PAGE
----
- Guarantee family unity
- Protect the rights of immigrant workers
- Acknowledge that U.S. borders are already secure, with only minor changes needed
- Accelerate processing of already-approved immigrants
- Enhance the current diversity visa program
- Provides a clear and direct pathway to citizenship for the 11 million people who are undocumented in the U.S.
For the third time in three years, the nuns embarked on a tour in 2014. The trip though 10 key U.S. Senate battleground states was scheduled to last a month and focus on campaigning against the impact of outside money on politics. The issue of "dark money" has received attention particularly through the large donations from wealthy donors. Sister SImone Campbell said the tour was not advocating any particular policy regarding unregulated campaign contributions. Rather, it focused on voter registration drives particularly in low-income neighborhoods, encouraging voters to cast their ballots in the November election. One of the campaign themes against outside money was: "Vote: Strong voter turnout overpowers the influence of big money in politics. Dollars can't vote, you can." Campbell was interviewed during the stop in Des Moines, Iowa, where she clarified that the 2014 bus tour centers on the nuns' belief that "the growth and influence of outside money in our political system threatens to undermine the nation's democratic foundations by silencing the voices of everyday Americans." She added that this is a non-partisan issue. "This trip isn't about progressive or liberal. It's about 100 percent voting. It's a middle of the road issue," Campbell said.
In the autumn of 2015, coinciding with the visit of Pope Francis in the United States, nearly a dozen nuns began their tour in St. Louis as part of their travel through seven states: Missouri, Kansas, Arkansas, Tennessee, Indiana, Ohio, West Virginia.  The theme of the 2015 tour was "Bridge the Divide" with a focus on transforming politics. The end of their tour purposely coincided with the Pope's visit to Washington, D.C. Sister Simone was one of a group of individuals invited to welcome him at the White House.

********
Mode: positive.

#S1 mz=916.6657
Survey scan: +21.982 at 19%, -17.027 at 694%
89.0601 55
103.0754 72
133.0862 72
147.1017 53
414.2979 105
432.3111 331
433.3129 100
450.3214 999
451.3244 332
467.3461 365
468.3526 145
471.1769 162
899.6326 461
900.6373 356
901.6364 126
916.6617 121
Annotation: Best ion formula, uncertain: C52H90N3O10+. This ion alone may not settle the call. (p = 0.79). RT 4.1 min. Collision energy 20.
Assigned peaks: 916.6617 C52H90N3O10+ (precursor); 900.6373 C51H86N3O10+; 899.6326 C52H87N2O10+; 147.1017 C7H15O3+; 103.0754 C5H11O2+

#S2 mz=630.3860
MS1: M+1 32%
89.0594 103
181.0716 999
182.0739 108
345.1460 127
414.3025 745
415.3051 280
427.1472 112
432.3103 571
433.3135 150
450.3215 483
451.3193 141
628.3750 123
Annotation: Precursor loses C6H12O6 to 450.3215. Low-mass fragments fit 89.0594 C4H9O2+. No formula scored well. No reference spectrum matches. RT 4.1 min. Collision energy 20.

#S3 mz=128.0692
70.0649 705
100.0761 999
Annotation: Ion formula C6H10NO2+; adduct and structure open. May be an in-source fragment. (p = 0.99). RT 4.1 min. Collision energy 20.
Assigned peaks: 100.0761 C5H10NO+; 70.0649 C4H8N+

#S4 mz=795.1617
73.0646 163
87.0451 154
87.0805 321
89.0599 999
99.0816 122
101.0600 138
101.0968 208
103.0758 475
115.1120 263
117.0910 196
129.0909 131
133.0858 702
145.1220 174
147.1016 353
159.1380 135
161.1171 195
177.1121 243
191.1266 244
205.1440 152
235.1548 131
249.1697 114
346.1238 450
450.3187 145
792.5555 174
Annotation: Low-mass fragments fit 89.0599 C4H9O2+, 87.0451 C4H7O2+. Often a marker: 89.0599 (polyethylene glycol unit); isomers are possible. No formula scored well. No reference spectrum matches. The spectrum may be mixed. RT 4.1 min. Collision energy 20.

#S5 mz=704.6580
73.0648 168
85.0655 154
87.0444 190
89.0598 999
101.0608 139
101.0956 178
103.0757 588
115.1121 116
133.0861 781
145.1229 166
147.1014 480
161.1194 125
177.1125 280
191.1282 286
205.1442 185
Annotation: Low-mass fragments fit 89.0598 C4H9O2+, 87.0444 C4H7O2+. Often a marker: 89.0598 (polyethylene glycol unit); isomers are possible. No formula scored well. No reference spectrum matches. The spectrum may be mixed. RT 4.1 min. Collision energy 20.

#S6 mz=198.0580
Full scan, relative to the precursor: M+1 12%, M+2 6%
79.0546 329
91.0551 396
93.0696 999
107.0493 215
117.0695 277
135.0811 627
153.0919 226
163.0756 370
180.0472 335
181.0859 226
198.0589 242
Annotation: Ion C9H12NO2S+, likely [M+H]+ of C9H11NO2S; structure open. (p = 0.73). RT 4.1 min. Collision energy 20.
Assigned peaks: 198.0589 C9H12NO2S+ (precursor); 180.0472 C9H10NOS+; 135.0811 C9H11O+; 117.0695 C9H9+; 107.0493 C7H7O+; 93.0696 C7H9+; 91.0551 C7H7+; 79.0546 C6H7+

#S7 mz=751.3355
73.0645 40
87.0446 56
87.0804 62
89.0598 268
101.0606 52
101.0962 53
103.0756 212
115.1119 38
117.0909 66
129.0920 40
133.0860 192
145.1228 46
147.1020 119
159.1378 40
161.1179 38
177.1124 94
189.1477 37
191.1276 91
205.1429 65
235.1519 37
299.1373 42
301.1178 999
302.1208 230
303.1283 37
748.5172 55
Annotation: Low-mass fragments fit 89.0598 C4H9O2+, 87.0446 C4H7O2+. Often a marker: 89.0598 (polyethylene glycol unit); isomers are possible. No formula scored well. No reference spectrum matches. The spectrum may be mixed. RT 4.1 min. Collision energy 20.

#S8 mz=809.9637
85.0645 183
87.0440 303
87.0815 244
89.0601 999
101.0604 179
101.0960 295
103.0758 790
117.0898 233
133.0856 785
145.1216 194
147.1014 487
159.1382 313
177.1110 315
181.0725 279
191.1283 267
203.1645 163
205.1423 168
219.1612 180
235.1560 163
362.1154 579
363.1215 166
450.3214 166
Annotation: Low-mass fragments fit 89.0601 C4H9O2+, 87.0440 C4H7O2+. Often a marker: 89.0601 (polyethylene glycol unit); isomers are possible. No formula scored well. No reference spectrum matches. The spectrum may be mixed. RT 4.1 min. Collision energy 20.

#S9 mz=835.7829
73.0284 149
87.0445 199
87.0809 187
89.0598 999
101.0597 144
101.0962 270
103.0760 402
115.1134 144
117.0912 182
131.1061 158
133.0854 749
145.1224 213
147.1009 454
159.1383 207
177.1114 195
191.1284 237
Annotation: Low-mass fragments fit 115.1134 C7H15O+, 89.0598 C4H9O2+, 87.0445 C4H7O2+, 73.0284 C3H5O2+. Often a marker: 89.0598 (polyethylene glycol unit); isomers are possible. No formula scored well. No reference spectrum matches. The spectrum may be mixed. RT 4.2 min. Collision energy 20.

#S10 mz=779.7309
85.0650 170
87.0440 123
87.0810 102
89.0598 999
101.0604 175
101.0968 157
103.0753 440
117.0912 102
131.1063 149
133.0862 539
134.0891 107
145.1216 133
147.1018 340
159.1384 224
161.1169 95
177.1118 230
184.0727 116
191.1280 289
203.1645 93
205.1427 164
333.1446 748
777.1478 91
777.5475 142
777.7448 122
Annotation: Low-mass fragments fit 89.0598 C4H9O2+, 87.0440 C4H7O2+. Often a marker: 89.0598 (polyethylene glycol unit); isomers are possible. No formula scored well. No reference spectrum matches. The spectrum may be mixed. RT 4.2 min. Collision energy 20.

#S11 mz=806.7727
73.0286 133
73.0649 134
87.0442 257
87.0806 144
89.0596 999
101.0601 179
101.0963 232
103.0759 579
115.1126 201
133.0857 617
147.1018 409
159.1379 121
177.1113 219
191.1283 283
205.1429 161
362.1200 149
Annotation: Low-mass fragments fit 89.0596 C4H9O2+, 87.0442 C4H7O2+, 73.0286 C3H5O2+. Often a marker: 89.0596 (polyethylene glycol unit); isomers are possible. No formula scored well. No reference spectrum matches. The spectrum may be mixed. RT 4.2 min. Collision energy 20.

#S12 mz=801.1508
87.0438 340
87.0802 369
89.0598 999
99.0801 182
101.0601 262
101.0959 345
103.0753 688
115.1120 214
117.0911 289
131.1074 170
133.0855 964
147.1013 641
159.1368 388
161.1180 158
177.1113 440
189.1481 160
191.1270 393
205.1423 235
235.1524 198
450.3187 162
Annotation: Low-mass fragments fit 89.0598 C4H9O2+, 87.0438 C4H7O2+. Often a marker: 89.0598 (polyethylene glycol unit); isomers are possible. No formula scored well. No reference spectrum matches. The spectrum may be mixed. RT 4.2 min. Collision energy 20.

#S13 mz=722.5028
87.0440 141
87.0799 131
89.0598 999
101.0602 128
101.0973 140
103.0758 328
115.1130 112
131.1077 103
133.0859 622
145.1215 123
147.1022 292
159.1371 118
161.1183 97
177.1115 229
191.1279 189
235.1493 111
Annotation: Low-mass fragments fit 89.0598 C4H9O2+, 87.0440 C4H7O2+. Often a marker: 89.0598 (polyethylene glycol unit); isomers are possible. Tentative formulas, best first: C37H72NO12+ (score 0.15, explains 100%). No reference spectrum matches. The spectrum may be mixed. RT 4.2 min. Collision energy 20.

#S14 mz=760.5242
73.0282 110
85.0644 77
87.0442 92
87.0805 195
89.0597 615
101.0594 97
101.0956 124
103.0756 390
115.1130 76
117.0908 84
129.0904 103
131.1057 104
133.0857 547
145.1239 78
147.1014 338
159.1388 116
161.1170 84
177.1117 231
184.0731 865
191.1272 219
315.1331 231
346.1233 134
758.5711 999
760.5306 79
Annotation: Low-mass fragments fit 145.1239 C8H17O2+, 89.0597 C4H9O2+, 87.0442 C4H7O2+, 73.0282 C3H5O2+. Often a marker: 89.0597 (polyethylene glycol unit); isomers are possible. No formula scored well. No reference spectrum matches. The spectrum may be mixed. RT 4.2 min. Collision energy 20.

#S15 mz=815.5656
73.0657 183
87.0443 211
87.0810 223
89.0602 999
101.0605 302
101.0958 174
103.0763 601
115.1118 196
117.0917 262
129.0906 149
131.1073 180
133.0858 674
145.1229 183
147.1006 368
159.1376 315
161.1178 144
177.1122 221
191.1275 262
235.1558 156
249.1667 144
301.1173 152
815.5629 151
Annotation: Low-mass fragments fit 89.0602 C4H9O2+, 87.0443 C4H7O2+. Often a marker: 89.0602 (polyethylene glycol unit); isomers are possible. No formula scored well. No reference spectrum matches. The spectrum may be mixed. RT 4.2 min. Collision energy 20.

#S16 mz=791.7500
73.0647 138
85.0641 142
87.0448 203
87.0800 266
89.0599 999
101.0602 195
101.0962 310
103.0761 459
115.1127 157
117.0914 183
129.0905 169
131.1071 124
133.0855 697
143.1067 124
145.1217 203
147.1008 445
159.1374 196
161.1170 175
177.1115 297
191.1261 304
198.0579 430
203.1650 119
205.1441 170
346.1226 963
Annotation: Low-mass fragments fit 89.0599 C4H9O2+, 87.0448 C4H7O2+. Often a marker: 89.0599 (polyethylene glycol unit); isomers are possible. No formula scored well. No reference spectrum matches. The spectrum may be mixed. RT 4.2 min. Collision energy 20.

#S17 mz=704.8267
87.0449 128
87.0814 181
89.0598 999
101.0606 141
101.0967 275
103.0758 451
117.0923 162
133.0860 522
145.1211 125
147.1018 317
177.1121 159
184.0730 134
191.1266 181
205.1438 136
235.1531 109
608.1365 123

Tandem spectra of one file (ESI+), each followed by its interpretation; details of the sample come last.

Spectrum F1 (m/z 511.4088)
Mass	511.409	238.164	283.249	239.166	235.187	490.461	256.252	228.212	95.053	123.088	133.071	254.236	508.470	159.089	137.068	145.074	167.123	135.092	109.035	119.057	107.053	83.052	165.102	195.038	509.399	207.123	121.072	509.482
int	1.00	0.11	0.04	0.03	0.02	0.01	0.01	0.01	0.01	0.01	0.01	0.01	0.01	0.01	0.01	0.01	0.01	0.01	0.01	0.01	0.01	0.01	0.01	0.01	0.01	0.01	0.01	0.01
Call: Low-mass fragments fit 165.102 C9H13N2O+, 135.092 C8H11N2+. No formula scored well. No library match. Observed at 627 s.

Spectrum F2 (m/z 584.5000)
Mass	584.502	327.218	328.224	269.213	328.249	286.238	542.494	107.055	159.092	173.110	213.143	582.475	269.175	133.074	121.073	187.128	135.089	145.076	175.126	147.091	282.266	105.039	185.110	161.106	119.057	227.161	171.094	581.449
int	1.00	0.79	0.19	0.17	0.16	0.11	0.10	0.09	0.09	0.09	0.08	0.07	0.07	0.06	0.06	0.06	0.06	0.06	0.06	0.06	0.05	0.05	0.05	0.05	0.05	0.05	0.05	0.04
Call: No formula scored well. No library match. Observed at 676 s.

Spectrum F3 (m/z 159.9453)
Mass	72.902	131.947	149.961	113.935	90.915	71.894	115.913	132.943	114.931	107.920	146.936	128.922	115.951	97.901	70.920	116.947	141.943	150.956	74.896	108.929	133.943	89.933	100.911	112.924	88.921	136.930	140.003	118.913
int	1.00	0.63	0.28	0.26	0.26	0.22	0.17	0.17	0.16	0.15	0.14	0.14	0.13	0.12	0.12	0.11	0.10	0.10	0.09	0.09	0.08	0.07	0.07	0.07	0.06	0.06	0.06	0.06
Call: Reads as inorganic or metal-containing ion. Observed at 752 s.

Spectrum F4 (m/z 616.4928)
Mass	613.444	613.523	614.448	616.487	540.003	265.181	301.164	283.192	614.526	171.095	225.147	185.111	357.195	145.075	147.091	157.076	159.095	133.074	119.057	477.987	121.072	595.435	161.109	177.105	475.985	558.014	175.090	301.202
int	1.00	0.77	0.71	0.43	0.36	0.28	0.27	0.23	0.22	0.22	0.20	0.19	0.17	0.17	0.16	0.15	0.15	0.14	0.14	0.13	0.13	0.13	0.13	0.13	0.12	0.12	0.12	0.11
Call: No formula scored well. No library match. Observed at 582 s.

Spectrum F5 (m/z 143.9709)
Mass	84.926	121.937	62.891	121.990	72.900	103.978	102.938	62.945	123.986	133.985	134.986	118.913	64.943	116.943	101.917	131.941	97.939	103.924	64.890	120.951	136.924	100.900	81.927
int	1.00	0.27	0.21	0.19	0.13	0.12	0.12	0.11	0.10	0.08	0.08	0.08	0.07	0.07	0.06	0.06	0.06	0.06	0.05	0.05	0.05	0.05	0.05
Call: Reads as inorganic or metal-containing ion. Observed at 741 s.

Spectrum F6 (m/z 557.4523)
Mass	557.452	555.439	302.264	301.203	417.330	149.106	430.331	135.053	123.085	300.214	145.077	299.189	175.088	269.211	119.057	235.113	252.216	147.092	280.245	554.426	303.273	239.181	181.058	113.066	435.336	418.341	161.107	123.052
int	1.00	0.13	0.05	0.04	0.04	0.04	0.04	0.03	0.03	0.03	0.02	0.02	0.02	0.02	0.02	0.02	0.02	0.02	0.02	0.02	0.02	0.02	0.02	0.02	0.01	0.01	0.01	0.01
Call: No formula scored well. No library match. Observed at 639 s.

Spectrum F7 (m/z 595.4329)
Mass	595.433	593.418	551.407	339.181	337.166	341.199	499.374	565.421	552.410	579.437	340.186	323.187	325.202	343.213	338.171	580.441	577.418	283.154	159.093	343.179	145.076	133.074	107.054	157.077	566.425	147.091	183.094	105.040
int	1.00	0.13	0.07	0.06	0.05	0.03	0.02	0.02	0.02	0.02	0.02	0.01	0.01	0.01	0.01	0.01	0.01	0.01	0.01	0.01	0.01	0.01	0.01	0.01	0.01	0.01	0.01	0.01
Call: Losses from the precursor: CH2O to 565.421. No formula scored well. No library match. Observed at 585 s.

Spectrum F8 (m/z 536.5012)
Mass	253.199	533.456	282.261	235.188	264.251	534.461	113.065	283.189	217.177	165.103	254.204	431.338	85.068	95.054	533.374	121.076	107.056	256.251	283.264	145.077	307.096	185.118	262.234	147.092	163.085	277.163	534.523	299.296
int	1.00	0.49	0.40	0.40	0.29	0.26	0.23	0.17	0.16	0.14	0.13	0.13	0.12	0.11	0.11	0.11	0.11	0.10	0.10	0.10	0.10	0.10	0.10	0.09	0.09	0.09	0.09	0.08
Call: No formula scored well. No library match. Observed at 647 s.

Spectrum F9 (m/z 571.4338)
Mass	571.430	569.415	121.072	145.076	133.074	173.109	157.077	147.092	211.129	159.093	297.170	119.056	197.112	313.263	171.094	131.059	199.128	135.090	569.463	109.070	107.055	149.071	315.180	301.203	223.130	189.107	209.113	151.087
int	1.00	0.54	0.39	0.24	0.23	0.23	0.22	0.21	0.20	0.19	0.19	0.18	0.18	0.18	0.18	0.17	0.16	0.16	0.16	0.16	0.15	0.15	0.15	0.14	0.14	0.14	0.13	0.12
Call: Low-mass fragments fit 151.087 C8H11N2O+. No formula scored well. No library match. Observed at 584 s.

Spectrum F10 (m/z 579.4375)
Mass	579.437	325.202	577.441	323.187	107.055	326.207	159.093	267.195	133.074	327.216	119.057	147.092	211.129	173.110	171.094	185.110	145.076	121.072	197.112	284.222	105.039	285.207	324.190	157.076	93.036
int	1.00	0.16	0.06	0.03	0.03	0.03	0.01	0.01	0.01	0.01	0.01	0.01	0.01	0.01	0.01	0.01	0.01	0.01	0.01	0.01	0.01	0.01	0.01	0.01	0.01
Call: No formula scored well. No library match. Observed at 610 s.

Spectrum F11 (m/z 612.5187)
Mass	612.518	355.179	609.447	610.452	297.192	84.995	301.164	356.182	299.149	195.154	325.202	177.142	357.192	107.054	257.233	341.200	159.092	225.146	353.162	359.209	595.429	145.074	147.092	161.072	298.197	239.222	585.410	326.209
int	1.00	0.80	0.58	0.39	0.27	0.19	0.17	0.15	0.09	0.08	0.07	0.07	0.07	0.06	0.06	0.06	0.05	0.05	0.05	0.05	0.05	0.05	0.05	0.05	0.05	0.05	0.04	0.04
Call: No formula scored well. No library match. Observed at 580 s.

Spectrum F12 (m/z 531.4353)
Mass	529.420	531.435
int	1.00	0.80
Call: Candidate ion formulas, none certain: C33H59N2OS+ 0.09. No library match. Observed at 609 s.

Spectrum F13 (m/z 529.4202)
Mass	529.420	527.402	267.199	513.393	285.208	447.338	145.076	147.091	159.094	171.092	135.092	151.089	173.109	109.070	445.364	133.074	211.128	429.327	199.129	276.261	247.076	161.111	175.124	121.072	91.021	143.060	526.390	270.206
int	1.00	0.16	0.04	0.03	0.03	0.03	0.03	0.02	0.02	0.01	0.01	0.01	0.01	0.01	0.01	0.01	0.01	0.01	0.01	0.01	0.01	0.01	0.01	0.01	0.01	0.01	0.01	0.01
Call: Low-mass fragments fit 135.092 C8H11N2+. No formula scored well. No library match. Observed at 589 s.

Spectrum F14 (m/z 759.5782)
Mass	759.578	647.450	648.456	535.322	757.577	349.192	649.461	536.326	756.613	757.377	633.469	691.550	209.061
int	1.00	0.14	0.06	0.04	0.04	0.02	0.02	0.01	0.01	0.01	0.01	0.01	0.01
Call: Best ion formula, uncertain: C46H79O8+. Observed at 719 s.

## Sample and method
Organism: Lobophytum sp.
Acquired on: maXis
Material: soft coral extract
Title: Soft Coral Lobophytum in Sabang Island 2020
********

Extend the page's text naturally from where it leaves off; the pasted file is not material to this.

The 2016 tour focused on the theme of "Mend the Gaps." The sisters called on government officials and candidates to mend the perceived gaps in income and wealth inequality in the United States. On its path from Wisconsin to Philadelphia, the bus stopped at both the Democratic and Republican conventions. Sister Susan Rose Francois, a Sister of The Sisters of St. Joseph of Peace , blogged about the 2016 tour.
The 2018 tour focused on drawing attention to members of Congress and their records on social justice. The tour began on October 8, 2018 in Los Angeles, California and conclude on November 2 at the Mar-a-Lago resort owned by President Donald Trump in Palm Beach, Florida. There the nuns shared the stories they listened to on their cross-country journey. The purpose of the tour was to hold members of Congress accountable for their votes on the 2017 Tax Bill and their attempts to repeal the Affordable Care Act. After 27 days on the road visiting 21 states and holding 54 events protesting President Donald Trump’s tax cut, the Nuns of the Bus’ Tax Justice Truth Tour to Mar-a-Lago finally reached its destination November 2, 2018.
In 2019 the nuns set out to visit 16 cities and towns in rural America to find out what issues and difficulties Americans residing in rural communities are facing. She explained that policymakers working in Washington D.C. have found that they don't always have all the answers: "we need to learn from rural communities what the problems are and what might be done about it".
Campbell met with Missourians at the Unitarian Universalist Church in Columbus, Missouri. The issues raised have included access to healthcare, transportation and agriculture. In Minnesota residents report the difficulties of starting a new farm due costs associated with healthcare and student debt, and the upward pressure of large scale agribusiness on land prices. Farmers have also complained about the political climate of fear mongering against immigration. Campbell explains that migrant workers are essential to American agricultural production: "What is not being understood in this crazy fear mongering is the essential services that are provided."